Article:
Does streetwear hold the key to cereal’s resurgence?

Apr 20, 2016

It’s not that millennials won’t eat cereal. Brands just need to think outside of the box.

According to a New York Times article, the cereal industry’s annual profits have fallen by nearly $4 billion since 2000. In those sixteen years, millennials have come of age and taken control over how they start their day. Some balk at the idea of Frosted Flakes while others – 40% in fact – regard cereal as simply too “inconvenient” to fit into their lifestyles.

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For some time, brands have tried to reposition cereal away from being exclusively for breakfast. In 2014, Kellogg’s, for example, launched unique food packaging that replaced golden sunrises with the light of the full moon to encourage consumers to consider cereal as a night-time snack. According to Noel Geoffory, senior vice president of marketing for US Morning Foods at Kellogg’s Co., 25% of cereal is consumed outside of the breakfast routine. “As consumers’ lives evolve, there are more ways that we can make our food – and our packaging – more relevant to them,” he told USA Today. Two years on, however, and millennials are still not giving Kellogg’s the time of day.

Kith cereal packagingSport and cereal are not disparate partners; American cereal brand Wheaties’s partnership with connected fitness platform MapMyFitness is just one of many instances that has moved cereal from sugar rush to workout fuel. This helps to explain the launch of Kith Treats, a cereal bar courtesy of premium athleisure retailer Kith.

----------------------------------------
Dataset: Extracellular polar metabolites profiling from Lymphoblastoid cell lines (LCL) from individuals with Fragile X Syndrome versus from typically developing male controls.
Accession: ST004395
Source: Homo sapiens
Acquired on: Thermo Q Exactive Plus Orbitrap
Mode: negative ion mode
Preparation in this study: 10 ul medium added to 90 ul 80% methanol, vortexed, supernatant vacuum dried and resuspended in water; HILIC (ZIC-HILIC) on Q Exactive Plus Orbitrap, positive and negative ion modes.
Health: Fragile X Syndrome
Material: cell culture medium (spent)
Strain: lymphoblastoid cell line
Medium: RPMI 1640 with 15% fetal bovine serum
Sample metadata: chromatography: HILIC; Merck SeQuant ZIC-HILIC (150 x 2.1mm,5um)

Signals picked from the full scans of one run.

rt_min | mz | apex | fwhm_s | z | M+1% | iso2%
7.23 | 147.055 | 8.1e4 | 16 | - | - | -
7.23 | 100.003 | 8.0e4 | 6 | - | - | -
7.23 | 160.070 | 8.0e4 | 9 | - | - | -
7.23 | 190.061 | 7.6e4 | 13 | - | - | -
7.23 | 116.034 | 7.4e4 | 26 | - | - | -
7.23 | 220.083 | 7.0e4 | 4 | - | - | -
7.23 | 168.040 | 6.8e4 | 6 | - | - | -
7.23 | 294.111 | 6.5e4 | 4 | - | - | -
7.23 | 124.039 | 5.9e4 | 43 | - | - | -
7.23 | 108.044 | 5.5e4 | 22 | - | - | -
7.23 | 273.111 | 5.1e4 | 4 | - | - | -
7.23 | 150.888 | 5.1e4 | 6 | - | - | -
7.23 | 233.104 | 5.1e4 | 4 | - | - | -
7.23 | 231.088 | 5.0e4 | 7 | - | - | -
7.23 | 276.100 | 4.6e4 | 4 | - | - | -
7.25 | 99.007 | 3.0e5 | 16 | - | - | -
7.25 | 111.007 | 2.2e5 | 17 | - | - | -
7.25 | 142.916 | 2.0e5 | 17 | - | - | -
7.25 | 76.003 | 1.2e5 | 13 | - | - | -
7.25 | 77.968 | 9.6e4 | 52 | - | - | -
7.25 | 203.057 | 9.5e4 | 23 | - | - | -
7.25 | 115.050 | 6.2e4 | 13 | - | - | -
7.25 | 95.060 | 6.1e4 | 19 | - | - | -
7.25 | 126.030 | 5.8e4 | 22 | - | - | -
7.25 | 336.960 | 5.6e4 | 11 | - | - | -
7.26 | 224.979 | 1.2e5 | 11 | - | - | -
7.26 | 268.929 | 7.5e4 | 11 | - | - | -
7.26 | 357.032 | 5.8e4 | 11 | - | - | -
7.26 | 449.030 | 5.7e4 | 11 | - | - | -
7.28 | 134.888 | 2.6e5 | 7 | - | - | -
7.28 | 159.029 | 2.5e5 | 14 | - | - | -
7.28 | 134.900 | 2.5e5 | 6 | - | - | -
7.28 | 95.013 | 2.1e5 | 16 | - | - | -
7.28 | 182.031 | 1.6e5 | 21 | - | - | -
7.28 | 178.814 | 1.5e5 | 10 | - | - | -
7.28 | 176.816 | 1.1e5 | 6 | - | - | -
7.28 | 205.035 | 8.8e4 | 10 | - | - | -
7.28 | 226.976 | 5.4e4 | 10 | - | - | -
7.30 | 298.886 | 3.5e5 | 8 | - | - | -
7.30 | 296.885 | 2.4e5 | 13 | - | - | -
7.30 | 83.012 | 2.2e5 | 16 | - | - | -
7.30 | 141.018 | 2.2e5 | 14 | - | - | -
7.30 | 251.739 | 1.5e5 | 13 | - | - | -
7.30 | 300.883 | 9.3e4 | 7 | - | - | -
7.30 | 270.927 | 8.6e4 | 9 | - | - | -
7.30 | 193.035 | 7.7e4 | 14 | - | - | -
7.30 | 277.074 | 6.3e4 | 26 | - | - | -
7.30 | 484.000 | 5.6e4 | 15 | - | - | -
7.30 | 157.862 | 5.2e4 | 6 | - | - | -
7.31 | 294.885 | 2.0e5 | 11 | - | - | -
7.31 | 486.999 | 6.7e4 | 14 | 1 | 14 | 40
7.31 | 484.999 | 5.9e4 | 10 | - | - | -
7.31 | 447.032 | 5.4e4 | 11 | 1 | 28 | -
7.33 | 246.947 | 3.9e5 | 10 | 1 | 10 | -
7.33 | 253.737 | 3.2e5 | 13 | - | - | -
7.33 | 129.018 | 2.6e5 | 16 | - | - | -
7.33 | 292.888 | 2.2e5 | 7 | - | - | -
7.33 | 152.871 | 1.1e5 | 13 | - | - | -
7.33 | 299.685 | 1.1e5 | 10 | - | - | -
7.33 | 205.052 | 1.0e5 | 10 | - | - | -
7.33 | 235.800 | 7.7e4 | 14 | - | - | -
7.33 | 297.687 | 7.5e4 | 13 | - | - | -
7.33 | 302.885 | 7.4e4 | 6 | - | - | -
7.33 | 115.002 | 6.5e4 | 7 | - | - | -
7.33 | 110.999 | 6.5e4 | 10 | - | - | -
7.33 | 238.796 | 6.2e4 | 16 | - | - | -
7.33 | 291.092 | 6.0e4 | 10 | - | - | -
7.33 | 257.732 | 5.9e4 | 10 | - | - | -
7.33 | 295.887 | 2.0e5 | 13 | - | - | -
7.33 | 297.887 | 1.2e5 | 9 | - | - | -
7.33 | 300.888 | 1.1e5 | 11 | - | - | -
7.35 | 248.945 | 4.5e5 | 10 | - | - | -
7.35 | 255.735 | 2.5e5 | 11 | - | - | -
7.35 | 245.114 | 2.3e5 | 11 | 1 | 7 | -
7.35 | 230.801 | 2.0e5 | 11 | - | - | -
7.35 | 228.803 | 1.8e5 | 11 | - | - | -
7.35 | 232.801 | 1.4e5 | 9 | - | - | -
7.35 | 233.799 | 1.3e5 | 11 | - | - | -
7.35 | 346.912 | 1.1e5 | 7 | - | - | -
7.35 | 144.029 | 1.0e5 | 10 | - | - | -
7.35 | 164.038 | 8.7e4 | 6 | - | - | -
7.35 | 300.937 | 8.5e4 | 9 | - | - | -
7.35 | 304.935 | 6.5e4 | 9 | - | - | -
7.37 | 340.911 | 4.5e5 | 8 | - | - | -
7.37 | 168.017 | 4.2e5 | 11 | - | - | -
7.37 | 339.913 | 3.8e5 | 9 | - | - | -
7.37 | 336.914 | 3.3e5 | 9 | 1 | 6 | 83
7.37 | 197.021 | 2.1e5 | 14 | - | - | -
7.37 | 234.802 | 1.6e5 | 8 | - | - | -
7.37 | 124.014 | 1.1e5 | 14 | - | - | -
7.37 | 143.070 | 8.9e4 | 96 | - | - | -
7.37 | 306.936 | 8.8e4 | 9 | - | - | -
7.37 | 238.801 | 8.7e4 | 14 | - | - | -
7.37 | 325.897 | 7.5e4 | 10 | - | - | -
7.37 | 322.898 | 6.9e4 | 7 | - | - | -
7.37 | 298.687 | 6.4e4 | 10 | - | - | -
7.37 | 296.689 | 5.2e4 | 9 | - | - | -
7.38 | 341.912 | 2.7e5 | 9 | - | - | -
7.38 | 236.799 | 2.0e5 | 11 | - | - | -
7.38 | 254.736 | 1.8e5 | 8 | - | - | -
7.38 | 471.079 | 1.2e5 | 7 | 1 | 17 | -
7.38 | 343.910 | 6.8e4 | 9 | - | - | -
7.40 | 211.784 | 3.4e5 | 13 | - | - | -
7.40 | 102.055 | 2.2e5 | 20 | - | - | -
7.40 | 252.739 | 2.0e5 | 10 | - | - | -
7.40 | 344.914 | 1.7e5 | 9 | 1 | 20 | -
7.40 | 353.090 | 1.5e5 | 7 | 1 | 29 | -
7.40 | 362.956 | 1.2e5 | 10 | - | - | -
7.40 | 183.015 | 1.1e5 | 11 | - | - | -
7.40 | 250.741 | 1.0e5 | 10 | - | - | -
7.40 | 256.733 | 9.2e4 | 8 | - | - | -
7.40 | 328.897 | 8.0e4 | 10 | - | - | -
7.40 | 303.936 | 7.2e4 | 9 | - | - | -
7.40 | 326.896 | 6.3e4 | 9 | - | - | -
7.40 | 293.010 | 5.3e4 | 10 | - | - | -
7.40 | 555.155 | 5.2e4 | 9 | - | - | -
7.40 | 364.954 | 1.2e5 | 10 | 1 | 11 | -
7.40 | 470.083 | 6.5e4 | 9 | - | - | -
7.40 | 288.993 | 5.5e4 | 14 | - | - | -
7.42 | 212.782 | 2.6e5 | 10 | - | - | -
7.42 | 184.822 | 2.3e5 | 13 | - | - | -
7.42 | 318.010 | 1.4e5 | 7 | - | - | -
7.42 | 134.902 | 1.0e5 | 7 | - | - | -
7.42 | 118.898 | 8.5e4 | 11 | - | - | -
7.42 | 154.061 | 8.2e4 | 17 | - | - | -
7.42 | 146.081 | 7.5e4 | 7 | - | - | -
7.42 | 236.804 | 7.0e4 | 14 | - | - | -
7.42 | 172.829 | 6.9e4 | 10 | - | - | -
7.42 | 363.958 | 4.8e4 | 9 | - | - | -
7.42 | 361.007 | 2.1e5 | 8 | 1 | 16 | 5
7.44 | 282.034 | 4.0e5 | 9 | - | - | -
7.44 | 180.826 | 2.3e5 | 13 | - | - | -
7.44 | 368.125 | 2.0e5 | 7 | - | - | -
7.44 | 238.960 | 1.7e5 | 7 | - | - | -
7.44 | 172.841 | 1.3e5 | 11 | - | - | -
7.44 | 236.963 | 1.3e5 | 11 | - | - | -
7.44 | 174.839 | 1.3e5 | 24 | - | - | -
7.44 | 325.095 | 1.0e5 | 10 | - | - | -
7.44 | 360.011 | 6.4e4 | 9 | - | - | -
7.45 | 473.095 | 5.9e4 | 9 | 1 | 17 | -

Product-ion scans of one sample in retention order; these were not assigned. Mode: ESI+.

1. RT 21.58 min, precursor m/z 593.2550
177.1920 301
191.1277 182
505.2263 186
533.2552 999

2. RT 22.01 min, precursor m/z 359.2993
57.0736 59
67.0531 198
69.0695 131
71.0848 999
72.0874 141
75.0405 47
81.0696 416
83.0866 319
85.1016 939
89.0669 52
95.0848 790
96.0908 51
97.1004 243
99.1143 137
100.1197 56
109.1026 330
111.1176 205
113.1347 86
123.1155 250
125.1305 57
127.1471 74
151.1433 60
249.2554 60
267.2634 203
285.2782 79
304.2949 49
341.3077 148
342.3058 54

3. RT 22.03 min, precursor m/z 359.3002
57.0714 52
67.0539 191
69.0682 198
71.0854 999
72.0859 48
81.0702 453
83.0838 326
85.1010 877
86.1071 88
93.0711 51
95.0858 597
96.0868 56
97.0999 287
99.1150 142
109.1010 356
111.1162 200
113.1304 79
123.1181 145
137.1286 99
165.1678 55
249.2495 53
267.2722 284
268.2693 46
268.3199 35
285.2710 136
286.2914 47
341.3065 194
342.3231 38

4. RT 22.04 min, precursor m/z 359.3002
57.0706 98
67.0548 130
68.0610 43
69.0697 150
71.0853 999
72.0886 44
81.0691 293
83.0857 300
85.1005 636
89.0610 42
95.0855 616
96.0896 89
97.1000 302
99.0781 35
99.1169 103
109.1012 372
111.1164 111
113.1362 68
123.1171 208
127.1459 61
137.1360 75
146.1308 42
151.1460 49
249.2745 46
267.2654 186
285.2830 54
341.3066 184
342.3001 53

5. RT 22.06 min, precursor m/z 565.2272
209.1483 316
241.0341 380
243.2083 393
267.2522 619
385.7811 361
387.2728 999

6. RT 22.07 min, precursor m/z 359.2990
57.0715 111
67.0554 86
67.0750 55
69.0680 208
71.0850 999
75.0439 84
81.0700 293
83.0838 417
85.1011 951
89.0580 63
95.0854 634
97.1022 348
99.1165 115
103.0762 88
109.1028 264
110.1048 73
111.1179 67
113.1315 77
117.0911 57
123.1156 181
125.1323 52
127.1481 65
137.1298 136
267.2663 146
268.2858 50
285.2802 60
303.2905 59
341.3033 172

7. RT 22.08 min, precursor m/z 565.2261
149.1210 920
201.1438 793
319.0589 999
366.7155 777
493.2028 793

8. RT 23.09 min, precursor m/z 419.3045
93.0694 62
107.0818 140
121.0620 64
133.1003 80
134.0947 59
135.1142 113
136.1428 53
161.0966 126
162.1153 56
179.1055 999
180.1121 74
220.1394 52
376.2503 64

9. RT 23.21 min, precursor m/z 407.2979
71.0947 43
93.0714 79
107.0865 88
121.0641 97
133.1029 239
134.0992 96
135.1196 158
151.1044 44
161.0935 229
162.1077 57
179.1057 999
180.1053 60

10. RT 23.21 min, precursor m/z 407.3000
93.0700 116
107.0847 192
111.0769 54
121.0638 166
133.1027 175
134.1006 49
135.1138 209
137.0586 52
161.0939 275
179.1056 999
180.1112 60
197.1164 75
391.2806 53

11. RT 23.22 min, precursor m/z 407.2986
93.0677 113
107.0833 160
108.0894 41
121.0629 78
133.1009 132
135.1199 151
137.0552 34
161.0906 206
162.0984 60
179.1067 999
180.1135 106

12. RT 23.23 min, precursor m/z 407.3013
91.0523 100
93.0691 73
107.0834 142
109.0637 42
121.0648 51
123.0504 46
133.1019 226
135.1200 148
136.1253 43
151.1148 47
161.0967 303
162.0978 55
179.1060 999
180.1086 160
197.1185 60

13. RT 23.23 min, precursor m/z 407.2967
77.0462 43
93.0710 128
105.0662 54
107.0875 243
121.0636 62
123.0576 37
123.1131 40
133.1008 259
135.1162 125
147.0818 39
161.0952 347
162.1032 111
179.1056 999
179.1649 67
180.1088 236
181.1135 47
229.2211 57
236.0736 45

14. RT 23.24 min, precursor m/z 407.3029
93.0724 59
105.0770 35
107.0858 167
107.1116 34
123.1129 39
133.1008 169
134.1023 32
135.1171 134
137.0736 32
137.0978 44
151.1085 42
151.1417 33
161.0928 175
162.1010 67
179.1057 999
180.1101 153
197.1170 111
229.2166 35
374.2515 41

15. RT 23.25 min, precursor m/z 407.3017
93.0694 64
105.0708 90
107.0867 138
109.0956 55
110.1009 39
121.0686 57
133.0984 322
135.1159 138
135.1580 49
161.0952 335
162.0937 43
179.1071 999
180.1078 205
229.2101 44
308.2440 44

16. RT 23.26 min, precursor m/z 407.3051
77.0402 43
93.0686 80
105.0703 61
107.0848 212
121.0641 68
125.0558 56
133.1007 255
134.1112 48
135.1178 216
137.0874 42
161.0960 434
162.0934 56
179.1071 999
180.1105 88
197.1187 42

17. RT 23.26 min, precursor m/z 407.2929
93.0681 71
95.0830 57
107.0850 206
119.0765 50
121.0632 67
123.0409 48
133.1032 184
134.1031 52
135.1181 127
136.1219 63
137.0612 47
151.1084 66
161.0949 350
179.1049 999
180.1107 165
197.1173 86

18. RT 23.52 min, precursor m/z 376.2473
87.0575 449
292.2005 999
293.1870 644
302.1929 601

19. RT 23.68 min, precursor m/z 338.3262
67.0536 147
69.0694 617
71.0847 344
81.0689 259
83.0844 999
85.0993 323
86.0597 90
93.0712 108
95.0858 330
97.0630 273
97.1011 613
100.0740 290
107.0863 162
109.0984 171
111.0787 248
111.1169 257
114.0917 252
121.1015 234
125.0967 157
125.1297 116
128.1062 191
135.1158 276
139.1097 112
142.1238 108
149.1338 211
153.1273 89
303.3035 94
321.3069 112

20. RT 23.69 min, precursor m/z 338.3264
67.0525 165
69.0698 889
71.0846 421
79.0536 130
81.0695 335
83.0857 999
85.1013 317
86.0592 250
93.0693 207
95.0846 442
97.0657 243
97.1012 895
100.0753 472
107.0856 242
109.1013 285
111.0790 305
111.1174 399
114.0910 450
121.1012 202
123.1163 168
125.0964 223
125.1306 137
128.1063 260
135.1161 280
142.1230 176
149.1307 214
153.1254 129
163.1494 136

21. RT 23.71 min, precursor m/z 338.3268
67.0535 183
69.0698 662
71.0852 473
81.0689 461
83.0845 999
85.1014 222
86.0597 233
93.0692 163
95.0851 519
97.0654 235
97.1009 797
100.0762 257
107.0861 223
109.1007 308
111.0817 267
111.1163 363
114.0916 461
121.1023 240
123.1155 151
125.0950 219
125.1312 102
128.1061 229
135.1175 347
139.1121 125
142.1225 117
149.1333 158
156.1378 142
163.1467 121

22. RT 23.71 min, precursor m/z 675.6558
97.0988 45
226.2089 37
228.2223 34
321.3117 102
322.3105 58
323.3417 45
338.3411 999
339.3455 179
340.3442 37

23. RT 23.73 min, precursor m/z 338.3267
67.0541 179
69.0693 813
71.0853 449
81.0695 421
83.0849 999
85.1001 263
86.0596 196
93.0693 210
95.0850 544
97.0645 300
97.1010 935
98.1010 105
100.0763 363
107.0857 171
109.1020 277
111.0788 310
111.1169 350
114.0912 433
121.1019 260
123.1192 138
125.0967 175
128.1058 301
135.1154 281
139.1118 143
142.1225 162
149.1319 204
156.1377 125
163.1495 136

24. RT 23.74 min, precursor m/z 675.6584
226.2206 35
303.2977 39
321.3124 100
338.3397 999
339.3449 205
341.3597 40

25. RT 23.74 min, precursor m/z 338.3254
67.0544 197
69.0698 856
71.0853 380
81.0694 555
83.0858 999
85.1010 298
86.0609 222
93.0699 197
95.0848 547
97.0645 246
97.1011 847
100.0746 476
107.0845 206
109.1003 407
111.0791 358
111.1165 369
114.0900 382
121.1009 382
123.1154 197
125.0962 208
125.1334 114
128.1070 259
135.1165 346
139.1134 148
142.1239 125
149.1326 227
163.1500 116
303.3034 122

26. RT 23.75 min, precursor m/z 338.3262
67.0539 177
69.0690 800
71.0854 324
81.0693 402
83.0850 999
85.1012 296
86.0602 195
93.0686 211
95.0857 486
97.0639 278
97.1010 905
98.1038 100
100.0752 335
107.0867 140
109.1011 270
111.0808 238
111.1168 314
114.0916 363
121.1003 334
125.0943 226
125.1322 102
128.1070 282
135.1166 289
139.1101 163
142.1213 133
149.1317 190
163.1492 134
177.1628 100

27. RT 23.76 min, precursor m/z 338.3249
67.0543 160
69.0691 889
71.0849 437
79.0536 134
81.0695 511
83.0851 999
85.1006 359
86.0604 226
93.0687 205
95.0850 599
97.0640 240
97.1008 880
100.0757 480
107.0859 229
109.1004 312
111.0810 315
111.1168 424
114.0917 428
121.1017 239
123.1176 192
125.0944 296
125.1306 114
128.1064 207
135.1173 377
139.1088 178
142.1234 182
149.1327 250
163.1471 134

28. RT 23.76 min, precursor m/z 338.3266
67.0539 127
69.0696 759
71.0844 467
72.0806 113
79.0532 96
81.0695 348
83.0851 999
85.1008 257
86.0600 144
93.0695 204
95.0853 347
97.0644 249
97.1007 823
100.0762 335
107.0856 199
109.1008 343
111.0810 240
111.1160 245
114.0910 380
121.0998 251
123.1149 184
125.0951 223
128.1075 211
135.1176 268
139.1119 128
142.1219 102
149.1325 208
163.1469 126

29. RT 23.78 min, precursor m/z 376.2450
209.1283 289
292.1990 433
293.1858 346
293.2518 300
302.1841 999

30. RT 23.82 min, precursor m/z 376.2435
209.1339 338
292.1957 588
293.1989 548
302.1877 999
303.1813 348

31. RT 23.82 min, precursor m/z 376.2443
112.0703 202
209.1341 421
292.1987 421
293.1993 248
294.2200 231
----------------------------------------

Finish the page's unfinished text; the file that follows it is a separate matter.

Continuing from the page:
Kith’s Brooklyn store is reinventing how the fashion-conscious perceive cereal with an innovative new customer experience. A world away from the technicolour cereal aisles of Kroger and Safeway, Kith Treats is starkly white with black accents. Cereal brands are showcased in lightboxes above the counter and served in creative packaging: shoeboxes, as a nod to Kith’s most popular sneakers.

Kith cereal and the brand's footwear

At Kith Treats it is not the cereal brands themselves that command attention, but key influencers from the world of sport. For example, tennis icon Andre Agassi collaborated on the creation of the ‘The Agassi’, a combination of Cinnamon Toast Crunch and Cocoa Puffs. This menu item comes in a special-edition box, which includes images of the former Wimbledon champion and his famous Nike shoes. It also includes a branded card inside. When customers collect four cards they can trade them in for a modern take on the classic toy at the bottom of the cereal box: a Kith x Nike tennis ball encased in plexiglass.

Kith plexiglass tennis ball

Premium sportswear may not serve up all the answers for Rice Krispies, but it may just provide a tired category with the brand strategy it needs to make millennials play ball.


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